Ok, admit it. It’s one thing to watch “Friday the 13th” in your living room with friends on Halloween, but to stand in a place where ghosts lurk and nasty deeds have gone down? That’s a whole other kind of scary. Virginia ranks at the top of many “Most Haunted” lists, and it’s no wonder. There are said to be nearly 200 haunted locations in Virginia – and that’s not counting individual stories of sightings and experiences in private homes or unnamed locations.
We’re aware that these uncertain times are limiting many aspects of life as we all practice social and physical distancing. While we’re continuing to feature destinations that make our state wonderful, we don’t expect or encourage you to go check them out immediately. We believe that supporting local attractions is important now more than ever and we hope our articles inspire your future adventures! And on that note, please nominate your favorite local business that could use some love right now:
1. La Riviere or Ingle’s Castle: The Lady in the Mirror
(Radford) La Riviere, known locally as Ingles Castle, was built in 1892 by the great-grandson of Mary Draper Ingles – a local legend in her own right. The story goes that a Shawnee tribe captured Mary and her two young sons in 1755 during the raid of Draper’s Meadow. Later the same year, she and another woman escaped before walking nearly 600 miles home. With such an auspicious family history, it’s almost a given that the castle, built more than 100 years later, would have some mystery attached. La Riviere was built by William “Captain Billy” Ingles for his wife Minnie, but burned down the day before they were scheduled to move in. Captain Billy rebuilt the castle within a year exactly as it had been.
Rumor has it a woman, known as “The Lady in the Mirror”, haunts the castle. Anne McClanahan Bass, a frequent houseguest of the Ingles family, was standing in front of a mirror when lightning struck nearby. Her image seared into the mirror and can still be seen today. Some say that the lightning activated the silver nitrate in the mirror, a material used for photography at the time. But the spirit of “Aunt Nannie”, as Bass was known, is still said be felt in the castle’s interior. After extensive renovation in the past 5 years, the LaRiviere is used presently as a wedding and special events venue – and rightly so – every proper castle should have great parties and at least one or two ghosts.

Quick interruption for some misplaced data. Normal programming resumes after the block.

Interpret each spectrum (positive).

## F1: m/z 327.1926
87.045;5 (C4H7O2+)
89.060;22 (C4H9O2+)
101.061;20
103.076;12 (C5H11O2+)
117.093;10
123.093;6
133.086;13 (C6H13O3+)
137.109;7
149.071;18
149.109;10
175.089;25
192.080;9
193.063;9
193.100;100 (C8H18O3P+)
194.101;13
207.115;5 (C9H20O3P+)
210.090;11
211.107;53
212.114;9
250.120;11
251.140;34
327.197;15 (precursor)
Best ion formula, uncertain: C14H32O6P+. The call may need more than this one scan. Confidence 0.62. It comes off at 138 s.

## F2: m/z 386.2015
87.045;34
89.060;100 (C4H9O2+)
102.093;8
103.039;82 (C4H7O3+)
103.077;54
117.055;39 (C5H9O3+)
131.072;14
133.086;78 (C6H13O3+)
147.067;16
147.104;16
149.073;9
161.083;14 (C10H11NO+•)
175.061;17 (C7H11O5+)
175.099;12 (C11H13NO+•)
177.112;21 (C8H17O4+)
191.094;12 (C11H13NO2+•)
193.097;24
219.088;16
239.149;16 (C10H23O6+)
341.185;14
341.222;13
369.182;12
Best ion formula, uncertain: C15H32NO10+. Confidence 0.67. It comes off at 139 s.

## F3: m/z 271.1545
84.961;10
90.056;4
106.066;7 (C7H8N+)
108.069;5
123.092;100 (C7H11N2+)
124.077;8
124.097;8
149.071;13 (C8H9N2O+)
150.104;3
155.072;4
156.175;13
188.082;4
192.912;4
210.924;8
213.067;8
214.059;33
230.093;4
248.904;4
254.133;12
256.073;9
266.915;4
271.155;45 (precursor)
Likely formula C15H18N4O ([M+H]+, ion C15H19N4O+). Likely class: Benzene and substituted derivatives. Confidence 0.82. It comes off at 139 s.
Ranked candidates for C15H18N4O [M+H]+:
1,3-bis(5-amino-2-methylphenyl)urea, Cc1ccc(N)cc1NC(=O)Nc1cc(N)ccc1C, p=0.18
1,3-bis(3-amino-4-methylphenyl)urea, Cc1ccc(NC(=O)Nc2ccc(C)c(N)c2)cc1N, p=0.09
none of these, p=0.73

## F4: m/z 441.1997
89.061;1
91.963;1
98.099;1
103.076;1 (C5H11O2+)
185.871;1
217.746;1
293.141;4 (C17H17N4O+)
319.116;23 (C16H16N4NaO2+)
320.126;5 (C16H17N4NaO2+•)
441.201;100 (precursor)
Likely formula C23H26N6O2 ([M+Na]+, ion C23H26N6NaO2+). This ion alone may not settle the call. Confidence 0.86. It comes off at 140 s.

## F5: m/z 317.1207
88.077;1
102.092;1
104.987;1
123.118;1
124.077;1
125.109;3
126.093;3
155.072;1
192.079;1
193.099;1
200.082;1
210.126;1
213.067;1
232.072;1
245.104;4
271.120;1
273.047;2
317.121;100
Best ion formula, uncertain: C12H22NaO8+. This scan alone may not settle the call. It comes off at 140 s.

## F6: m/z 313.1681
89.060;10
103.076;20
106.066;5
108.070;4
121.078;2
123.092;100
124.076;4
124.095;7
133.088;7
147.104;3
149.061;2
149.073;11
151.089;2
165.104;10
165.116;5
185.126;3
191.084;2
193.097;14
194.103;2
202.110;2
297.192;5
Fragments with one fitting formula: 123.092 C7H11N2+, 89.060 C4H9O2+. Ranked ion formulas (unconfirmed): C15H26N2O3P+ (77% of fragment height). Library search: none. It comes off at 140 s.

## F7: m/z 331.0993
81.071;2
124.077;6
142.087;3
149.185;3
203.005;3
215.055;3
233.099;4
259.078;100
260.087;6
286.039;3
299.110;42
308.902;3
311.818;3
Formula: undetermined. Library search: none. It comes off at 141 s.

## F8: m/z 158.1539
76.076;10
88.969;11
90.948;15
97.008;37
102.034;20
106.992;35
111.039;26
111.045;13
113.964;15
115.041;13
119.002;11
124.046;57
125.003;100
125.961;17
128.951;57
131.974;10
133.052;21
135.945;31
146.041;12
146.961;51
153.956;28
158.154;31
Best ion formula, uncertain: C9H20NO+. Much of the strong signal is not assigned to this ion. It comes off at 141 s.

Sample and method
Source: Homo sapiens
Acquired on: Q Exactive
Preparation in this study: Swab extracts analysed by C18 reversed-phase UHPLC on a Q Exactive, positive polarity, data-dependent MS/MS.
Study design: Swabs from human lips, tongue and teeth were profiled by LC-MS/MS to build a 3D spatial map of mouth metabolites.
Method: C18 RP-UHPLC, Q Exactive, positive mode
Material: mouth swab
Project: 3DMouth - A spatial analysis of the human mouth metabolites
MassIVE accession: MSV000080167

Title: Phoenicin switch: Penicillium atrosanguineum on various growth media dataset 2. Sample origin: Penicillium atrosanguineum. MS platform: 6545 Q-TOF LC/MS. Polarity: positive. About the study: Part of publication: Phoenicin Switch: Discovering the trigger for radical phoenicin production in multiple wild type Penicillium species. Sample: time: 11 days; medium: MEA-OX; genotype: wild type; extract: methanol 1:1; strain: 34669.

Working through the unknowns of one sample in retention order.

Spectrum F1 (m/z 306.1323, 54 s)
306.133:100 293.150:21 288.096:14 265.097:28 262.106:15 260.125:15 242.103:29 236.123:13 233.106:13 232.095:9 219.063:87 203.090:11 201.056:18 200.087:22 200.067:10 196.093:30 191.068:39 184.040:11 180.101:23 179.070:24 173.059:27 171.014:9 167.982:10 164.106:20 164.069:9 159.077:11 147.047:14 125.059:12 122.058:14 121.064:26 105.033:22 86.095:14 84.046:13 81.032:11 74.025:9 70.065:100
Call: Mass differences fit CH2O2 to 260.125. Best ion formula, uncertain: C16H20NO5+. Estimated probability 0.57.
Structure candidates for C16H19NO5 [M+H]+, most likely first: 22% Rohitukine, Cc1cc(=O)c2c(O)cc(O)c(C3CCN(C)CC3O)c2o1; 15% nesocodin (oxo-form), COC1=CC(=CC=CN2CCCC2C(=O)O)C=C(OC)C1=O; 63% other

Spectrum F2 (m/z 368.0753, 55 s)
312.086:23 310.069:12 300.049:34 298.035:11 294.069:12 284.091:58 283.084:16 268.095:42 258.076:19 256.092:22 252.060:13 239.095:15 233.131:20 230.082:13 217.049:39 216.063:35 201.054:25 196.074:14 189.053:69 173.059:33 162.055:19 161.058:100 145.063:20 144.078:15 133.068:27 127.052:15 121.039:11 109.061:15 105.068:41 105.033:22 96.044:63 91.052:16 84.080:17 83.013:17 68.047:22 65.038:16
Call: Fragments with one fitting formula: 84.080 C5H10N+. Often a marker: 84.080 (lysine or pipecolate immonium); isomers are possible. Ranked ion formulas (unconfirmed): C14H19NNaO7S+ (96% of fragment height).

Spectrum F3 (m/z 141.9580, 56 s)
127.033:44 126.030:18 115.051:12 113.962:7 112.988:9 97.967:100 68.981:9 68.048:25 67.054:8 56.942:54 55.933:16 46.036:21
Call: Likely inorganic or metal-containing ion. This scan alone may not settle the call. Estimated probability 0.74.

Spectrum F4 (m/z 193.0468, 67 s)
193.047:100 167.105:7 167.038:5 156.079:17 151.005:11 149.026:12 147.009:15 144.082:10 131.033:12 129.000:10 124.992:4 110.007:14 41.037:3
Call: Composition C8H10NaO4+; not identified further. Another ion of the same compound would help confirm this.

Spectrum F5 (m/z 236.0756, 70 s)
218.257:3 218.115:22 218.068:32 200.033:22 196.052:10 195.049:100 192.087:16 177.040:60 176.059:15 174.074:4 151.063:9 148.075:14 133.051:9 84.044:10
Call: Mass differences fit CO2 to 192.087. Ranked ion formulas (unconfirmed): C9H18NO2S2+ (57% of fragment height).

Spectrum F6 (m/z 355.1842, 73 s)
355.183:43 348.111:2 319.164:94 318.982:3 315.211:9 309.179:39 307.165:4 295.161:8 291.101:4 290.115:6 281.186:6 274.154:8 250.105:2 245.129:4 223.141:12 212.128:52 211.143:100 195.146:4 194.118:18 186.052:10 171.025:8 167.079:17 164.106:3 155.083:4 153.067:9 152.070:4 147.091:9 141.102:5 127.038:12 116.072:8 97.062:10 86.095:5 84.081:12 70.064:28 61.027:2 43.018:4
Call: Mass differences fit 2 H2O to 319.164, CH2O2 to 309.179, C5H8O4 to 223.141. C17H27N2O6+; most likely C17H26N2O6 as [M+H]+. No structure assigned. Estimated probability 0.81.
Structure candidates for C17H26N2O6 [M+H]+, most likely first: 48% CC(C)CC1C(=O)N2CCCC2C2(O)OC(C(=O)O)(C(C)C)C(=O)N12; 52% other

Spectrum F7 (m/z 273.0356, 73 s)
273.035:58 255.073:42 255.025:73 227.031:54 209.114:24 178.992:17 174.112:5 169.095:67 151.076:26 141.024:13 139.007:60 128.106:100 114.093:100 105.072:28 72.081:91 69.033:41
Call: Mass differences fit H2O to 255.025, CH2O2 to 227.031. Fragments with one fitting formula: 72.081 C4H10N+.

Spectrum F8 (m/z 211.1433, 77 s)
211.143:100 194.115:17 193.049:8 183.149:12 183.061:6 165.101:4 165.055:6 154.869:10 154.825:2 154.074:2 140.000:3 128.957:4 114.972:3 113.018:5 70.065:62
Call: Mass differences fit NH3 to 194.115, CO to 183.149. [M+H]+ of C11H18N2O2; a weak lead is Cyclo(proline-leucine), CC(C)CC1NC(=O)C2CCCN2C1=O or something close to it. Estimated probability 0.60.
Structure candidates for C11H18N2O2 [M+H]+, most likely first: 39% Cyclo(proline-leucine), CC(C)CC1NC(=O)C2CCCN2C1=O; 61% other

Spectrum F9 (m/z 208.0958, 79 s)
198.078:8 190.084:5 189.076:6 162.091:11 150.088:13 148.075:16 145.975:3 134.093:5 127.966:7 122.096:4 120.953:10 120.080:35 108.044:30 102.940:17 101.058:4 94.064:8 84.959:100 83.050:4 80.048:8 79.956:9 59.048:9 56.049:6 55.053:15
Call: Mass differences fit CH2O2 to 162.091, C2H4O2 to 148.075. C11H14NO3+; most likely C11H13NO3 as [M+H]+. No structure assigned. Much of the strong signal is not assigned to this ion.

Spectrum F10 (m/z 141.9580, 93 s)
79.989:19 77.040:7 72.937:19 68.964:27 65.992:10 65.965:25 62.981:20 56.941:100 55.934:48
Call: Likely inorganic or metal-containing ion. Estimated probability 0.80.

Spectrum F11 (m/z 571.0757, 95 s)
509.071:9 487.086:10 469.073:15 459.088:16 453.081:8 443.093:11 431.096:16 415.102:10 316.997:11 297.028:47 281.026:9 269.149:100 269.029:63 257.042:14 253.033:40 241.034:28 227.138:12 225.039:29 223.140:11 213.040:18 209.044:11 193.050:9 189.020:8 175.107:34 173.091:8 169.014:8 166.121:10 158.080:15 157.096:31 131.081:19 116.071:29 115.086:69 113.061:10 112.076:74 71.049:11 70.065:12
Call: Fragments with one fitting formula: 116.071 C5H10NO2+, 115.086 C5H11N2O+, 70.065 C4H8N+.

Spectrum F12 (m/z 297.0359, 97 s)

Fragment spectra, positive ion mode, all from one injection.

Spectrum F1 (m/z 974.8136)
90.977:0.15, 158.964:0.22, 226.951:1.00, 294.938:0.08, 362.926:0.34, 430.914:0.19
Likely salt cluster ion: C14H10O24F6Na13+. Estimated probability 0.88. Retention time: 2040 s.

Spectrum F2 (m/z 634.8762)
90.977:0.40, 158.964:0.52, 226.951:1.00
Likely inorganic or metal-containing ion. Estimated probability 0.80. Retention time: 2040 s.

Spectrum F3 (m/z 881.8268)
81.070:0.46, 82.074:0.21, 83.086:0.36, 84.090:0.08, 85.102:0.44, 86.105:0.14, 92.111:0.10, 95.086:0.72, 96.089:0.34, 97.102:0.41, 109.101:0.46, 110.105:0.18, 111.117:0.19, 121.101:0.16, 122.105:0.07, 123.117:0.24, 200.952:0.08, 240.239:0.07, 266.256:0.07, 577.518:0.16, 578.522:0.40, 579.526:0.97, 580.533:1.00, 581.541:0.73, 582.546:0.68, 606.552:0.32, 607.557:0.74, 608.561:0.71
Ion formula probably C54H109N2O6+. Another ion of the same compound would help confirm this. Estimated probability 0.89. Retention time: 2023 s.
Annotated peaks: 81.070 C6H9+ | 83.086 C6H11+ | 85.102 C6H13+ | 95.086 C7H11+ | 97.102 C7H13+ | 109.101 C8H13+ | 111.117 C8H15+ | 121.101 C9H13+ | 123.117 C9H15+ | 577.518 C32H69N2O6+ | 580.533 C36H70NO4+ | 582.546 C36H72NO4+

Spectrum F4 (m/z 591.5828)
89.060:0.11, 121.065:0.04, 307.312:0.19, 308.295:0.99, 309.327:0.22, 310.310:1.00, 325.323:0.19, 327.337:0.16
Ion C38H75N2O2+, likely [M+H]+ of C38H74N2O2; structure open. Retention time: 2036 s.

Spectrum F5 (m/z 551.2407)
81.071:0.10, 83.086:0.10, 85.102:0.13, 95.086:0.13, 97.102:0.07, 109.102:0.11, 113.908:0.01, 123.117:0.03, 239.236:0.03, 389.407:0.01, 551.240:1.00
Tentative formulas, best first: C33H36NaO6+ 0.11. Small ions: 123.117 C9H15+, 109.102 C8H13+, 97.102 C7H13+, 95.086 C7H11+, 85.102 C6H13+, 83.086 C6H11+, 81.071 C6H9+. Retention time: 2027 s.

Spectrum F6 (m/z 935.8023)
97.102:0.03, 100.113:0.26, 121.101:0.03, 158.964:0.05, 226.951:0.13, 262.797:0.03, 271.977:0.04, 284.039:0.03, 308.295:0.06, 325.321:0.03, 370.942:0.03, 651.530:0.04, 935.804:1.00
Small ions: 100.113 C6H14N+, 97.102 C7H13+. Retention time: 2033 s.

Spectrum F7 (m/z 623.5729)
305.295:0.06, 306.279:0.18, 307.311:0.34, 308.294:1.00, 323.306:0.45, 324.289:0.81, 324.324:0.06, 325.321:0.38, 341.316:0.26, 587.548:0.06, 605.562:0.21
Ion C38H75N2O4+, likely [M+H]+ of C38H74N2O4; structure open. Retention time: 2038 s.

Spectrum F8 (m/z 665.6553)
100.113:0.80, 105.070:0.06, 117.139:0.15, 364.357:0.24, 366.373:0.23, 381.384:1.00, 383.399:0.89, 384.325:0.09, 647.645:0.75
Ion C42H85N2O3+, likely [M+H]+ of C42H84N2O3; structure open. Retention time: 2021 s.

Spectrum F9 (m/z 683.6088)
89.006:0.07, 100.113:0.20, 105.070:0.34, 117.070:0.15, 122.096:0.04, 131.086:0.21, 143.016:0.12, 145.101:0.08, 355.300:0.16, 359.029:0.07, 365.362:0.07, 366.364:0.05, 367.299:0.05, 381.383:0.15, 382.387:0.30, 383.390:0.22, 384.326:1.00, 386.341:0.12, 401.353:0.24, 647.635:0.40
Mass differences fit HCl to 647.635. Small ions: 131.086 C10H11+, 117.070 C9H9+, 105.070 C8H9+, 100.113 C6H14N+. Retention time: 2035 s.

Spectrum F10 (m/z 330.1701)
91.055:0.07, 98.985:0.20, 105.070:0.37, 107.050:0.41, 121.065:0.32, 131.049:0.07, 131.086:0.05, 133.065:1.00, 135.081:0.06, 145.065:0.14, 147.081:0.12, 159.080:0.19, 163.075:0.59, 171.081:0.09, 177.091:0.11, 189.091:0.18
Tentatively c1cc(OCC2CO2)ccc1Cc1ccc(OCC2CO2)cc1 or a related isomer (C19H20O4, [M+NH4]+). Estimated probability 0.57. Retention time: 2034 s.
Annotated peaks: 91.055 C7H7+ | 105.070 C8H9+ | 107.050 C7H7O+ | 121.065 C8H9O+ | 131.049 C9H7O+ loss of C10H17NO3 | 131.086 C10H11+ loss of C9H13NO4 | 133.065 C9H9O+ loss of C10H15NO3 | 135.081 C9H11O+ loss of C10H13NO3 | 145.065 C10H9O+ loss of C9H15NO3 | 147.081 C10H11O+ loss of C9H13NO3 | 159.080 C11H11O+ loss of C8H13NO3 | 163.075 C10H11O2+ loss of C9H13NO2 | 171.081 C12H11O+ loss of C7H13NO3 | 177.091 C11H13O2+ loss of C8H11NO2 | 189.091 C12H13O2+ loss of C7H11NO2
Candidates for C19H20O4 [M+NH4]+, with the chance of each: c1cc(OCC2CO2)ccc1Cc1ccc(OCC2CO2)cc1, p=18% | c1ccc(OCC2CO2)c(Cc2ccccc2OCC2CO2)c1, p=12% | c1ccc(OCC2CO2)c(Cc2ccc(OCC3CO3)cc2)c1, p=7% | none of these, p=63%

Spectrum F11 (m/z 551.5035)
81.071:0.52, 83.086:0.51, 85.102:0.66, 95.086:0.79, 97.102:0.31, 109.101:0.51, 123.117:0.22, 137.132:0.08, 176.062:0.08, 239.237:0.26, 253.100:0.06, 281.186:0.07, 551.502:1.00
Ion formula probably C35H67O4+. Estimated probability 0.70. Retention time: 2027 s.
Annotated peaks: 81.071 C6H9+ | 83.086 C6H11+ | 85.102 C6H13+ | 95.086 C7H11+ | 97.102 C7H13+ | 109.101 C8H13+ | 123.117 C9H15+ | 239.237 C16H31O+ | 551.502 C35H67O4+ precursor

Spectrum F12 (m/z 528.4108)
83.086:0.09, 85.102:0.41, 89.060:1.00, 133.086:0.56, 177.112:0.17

2. The George Wythe House: The Anger of Lady Anne Skipwith
(Williamsburg) With a history as old and complex as that of Colonial Williamsburg, it’s not hard to believe that spirits linger in many of the homes still located there. The George Wythe House was built in the 1750s as a wedding gift for Wythe, America’s first law professor and signer of the Declaration of Independence, and his new wife. As one of the orginal 5 structures in the newly booming colonial town, it was at the center of social life.
Lady Anne Skipwith was said to be a frequent guest. Lady Anne was known as a spirited feminist who frequently spoke her mind. One night, after a dispute with her husband during a party at the nearby Governor’s Mansion, Anne stormed off, breaking the heel of one of her red slippers. Undeterred, she stomped up the stairs of the Wythe House, where the couple was staying. The sound of her single heel clicking up the stairs has been heard with eerie regularity over the years. She has also been seen emerging from a second-floor bedroom closet and sitting at a dressing table, wearing the same red shoes and a satin gown. Custodians and guides in the home have reported a colonial woman who appears throughout the house, going so far as to tap them on the shoulder and at times, attempt to push them down the stairs. I guess that just goes to show you – never get in a fight with an outspoken woman. She’ll always have the last word.
3. Cold Harbor Battlefield: One of the Bloodiest Battles of the Civil War
(Mechanicsville) The Battle of Cold Harbor was a Civil War battle lasting from May 31 – June 12, 1864. The 13 days of fighting resulted in a bloodbath for the Union troops, leaving nearly 13,000 dead and resulting in one of the most brutal, yet significant, victories for the Confederate troops.